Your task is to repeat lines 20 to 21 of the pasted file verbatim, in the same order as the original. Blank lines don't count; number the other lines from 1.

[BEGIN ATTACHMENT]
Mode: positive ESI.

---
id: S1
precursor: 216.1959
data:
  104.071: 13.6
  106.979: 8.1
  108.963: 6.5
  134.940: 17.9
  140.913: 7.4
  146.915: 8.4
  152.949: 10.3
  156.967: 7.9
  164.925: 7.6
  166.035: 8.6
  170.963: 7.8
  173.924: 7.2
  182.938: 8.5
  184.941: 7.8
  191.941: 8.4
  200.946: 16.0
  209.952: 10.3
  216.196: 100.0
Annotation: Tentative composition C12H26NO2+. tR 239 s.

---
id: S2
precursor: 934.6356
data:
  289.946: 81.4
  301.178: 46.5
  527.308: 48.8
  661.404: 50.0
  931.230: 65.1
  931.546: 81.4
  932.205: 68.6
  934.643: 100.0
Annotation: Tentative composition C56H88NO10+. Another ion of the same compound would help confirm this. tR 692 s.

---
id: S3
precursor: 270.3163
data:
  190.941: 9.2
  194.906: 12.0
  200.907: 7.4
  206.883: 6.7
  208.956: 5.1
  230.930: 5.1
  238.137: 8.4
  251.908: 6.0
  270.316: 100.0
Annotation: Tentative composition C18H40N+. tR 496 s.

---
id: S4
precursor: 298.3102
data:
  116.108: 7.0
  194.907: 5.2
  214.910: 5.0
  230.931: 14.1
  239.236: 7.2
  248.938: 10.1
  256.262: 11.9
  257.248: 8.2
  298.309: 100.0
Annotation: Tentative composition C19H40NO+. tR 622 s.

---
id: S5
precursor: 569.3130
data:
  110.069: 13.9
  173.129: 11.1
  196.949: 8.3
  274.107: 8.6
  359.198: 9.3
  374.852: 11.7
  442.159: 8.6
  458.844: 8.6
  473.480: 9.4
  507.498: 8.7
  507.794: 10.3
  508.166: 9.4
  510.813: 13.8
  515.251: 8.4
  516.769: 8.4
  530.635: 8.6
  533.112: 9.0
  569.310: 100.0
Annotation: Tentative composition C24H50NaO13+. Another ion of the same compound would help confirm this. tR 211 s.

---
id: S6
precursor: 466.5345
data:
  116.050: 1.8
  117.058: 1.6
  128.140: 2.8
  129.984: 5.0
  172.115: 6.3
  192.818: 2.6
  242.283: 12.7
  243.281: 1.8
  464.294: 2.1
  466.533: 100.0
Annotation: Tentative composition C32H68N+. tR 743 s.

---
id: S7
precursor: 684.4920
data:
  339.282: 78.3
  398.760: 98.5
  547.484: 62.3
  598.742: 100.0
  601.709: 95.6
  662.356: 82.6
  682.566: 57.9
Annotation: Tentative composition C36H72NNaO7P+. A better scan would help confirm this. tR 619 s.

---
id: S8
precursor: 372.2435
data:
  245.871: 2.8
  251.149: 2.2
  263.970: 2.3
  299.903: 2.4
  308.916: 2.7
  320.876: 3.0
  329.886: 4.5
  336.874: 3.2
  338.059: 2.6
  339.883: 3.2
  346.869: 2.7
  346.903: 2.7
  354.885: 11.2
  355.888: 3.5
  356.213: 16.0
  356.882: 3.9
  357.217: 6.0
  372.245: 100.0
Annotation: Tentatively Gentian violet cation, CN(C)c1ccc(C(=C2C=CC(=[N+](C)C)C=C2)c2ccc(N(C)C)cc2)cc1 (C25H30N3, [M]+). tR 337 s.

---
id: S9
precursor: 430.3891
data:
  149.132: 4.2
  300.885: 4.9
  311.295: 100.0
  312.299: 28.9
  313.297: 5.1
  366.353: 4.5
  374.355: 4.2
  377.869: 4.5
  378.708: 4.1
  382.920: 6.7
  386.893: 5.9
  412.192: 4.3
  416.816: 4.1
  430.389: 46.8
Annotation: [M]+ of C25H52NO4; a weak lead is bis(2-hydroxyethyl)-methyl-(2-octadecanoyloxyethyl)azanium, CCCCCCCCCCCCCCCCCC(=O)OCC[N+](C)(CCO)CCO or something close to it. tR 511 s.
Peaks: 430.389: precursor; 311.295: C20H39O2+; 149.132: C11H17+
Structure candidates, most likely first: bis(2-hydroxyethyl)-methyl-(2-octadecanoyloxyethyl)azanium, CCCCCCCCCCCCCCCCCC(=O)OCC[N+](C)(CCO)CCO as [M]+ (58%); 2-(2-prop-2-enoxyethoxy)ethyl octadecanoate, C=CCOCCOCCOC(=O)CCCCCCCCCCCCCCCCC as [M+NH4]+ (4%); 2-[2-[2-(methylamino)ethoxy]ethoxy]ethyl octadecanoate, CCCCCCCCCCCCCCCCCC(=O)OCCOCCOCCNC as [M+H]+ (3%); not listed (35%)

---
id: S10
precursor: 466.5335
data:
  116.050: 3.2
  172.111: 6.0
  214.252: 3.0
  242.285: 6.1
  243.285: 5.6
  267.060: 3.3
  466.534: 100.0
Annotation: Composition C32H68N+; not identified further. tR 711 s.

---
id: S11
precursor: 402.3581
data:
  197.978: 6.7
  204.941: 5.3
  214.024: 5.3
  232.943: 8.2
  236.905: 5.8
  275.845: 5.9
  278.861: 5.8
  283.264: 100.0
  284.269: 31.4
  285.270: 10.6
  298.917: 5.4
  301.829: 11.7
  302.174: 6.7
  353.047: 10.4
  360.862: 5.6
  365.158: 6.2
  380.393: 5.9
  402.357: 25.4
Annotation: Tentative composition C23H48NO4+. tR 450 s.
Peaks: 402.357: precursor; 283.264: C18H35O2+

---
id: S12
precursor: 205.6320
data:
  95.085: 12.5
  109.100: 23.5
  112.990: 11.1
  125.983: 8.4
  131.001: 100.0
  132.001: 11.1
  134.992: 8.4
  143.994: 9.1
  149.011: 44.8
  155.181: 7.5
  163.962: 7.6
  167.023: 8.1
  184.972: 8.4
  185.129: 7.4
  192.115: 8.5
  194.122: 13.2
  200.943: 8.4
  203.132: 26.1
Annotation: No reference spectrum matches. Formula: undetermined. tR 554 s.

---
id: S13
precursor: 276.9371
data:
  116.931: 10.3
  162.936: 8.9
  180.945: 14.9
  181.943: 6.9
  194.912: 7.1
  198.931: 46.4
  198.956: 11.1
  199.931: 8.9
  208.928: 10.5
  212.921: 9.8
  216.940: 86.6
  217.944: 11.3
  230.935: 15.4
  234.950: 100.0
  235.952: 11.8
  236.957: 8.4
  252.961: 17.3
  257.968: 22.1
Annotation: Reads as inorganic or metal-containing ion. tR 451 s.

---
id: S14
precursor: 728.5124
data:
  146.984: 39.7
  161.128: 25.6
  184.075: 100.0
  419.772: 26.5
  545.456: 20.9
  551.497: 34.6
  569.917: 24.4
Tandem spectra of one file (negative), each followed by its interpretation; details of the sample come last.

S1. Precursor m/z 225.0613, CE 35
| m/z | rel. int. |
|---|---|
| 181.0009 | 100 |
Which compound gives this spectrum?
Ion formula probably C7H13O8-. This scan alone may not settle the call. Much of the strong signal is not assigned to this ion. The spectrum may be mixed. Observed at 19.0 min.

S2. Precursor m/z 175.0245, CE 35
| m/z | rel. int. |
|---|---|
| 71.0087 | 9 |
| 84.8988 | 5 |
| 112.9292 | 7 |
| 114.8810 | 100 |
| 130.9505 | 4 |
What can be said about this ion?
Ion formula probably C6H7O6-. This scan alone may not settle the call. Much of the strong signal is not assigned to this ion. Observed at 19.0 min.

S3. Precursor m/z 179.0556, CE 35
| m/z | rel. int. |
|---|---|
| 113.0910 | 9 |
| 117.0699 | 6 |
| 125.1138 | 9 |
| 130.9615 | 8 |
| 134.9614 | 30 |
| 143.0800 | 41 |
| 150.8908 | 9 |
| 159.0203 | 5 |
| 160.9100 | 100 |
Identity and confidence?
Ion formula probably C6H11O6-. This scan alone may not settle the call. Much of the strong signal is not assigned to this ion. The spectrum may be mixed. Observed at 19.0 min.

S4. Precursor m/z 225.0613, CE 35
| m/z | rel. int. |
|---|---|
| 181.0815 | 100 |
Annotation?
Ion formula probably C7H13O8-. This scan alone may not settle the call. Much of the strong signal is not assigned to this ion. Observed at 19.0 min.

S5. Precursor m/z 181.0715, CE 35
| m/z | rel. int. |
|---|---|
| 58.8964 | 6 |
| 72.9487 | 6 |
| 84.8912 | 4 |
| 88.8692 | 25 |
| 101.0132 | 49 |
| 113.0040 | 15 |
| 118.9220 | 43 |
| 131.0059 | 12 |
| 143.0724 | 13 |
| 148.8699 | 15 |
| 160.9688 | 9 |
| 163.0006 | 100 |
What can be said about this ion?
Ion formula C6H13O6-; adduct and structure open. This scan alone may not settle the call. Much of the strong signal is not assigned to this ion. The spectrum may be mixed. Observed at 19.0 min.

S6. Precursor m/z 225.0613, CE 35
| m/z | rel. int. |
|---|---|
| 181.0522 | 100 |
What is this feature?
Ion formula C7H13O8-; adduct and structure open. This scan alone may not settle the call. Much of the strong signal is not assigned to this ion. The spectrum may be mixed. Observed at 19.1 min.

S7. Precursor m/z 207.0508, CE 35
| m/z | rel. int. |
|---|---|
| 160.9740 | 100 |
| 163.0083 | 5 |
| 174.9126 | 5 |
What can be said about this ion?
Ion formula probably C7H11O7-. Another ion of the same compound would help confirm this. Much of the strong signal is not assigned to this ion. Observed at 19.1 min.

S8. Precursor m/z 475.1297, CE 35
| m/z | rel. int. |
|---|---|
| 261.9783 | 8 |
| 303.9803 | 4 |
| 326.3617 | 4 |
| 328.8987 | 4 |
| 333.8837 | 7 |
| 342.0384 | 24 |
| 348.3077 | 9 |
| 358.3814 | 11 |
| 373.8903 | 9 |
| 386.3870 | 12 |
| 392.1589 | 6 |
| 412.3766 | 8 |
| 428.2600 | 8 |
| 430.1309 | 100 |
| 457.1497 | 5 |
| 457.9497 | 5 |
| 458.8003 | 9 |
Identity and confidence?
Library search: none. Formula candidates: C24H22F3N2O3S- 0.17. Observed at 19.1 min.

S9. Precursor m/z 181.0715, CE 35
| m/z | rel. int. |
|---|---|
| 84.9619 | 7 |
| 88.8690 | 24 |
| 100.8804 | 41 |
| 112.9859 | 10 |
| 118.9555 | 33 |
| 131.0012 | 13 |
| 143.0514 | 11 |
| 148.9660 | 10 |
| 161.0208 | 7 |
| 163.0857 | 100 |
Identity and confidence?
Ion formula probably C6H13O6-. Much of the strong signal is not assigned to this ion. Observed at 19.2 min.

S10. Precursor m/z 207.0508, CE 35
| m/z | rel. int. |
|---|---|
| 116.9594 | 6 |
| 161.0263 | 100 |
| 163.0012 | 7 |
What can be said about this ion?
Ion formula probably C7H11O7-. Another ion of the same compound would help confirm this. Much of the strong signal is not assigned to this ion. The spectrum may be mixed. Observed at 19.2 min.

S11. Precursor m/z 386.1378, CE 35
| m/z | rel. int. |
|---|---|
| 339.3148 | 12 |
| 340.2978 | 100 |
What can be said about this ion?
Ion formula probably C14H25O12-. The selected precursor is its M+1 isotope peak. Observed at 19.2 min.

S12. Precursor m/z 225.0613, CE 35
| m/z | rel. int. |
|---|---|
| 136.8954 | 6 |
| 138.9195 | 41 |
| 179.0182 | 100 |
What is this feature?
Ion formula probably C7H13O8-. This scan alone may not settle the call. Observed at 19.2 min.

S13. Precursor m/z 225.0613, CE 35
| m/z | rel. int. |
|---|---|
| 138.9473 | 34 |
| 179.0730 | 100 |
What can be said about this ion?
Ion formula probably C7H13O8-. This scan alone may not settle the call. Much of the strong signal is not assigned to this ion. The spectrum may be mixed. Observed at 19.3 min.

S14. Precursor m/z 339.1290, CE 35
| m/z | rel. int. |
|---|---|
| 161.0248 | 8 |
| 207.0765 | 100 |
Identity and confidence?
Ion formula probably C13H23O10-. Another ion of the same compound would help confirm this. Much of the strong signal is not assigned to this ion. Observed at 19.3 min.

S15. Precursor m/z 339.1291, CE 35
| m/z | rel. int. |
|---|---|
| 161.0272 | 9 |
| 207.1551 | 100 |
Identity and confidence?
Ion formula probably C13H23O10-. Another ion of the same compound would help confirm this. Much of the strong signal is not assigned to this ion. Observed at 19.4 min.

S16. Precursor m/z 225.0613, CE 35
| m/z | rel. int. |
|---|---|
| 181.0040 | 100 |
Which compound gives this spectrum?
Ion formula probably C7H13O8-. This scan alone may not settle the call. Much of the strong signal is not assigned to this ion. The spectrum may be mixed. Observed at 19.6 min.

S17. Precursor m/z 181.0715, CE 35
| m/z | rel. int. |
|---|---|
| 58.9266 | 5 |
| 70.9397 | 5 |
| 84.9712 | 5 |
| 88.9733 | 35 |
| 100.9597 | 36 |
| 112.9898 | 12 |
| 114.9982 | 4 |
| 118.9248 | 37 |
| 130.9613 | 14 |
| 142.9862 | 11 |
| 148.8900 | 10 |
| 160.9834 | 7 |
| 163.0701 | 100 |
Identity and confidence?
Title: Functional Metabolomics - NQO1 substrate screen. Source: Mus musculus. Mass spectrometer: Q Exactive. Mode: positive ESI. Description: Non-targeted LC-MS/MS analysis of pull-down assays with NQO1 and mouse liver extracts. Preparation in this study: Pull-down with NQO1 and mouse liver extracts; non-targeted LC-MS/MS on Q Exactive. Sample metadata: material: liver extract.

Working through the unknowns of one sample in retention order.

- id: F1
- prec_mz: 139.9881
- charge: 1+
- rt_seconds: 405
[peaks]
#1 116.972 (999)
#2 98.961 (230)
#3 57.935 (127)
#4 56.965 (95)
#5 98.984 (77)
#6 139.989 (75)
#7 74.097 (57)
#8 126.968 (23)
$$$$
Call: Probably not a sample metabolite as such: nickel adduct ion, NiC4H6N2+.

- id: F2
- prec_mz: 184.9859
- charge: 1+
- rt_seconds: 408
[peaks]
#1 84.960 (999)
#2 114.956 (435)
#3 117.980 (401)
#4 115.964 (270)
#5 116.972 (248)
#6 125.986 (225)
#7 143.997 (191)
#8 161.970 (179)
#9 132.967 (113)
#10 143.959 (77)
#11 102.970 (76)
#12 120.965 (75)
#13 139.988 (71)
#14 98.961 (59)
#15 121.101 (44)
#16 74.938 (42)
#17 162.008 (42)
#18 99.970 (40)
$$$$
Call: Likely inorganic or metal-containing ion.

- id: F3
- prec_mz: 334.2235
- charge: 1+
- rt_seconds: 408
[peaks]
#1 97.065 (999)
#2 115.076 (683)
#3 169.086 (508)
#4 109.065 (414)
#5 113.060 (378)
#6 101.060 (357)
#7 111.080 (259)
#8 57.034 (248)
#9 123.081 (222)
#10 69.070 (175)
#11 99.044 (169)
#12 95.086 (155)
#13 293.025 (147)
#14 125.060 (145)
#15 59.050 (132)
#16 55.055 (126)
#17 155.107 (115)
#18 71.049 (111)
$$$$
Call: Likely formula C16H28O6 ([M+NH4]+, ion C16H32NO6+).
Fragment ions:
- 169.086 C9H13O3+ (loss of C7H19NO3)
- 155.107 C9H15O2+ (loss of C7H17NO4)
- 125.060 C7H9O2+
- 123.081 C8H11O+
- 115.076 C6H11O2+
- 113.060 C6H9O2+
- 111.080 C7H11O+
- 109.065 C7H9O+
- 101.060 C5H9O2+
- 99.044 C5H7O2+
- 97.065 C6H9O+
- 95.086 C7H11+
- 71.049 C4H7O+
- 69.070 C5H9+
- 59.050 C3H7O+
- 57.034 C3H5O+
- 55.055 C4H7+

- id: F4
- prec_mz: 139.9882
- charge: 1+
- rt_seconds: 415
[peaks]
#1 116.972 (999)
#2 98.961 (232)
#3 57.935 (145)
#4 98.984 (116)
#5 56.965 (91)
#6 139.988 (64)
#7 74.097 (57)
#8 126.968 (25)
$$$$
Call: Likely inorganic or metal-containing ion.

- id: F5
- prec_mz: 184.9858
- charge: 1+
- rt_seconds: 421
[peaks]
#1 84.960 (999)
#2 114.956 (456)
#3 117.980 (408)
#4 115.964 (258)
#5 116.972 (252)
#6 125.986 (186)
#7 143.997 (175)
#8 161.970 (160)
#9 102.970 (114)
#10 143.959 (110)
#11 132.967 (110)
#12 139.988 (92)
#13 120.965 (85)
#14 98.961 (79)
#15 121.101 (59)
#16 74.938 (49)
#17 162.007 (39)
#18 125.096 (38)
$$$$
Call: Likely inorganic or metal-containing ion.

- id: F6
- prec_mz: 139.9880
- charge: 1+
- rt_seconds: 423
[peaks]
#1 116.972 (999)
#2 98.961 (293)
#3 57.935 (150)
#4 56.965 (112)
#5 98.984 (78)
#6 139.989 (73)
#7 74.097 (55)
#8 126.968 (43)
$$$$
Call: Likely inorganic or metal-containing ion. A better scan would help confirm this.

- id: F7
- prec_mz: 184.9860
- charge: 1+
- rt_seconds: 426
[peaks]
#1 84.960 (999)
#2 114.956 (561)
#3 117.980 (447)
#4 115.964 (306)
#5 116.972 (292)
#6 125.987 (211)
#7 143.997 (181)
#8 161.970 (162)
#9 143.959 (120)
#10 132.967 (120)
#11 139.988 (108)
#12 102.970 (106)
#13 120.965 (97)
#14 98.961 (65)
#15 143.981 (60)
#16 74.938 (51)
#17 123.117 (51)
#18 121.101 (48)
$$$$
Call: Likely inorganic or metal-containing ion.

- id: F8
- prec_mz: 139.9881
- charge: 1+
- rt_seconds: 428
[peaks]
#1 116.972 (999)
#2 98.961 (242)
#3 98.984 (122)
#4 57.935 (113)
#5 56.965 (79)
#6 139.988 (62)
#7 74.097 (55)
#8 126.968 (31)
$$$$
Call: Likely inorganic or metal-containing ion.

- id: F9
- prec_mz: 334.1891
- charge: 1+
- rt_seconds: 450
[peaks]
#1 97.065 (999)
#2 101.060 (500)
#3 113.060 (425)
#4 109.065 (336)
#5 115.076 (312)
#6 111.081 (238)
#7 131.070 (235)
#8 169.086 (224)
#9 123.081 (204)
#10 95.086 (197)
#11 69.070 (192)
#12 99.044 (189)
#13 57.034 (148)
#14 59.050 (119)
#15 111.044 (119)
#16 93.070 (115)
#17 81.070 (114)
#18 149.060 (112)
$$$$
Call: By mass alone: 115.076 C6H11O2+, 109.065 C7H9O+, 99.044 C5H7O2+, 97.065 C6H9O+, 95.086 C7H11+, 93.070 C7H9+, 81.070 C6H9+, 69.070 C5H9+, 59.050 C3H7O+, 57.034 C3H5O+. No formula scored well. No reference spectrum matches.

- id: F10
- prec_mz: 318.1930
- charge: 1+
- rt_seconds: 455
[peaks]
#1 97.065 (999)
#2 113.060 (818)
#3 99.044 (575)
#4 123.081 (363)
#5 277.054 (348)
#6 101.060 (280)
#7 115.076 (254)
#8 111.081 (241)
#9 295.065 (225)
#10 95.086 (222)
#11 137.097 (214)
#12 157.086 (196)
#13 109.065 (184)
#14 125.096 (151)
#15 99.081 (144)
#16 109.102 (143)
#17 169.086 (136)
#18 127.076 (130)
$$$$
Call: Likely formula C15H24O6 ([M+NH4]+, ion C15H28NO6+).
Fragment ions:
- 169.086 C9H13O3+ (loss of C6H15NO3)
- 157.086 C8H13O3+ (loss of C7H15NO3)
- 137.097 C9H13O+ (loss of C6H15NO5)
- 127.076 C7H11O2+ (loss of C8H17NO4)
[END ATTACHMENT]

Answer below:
  191.941: 8.4
  200.946: 16.0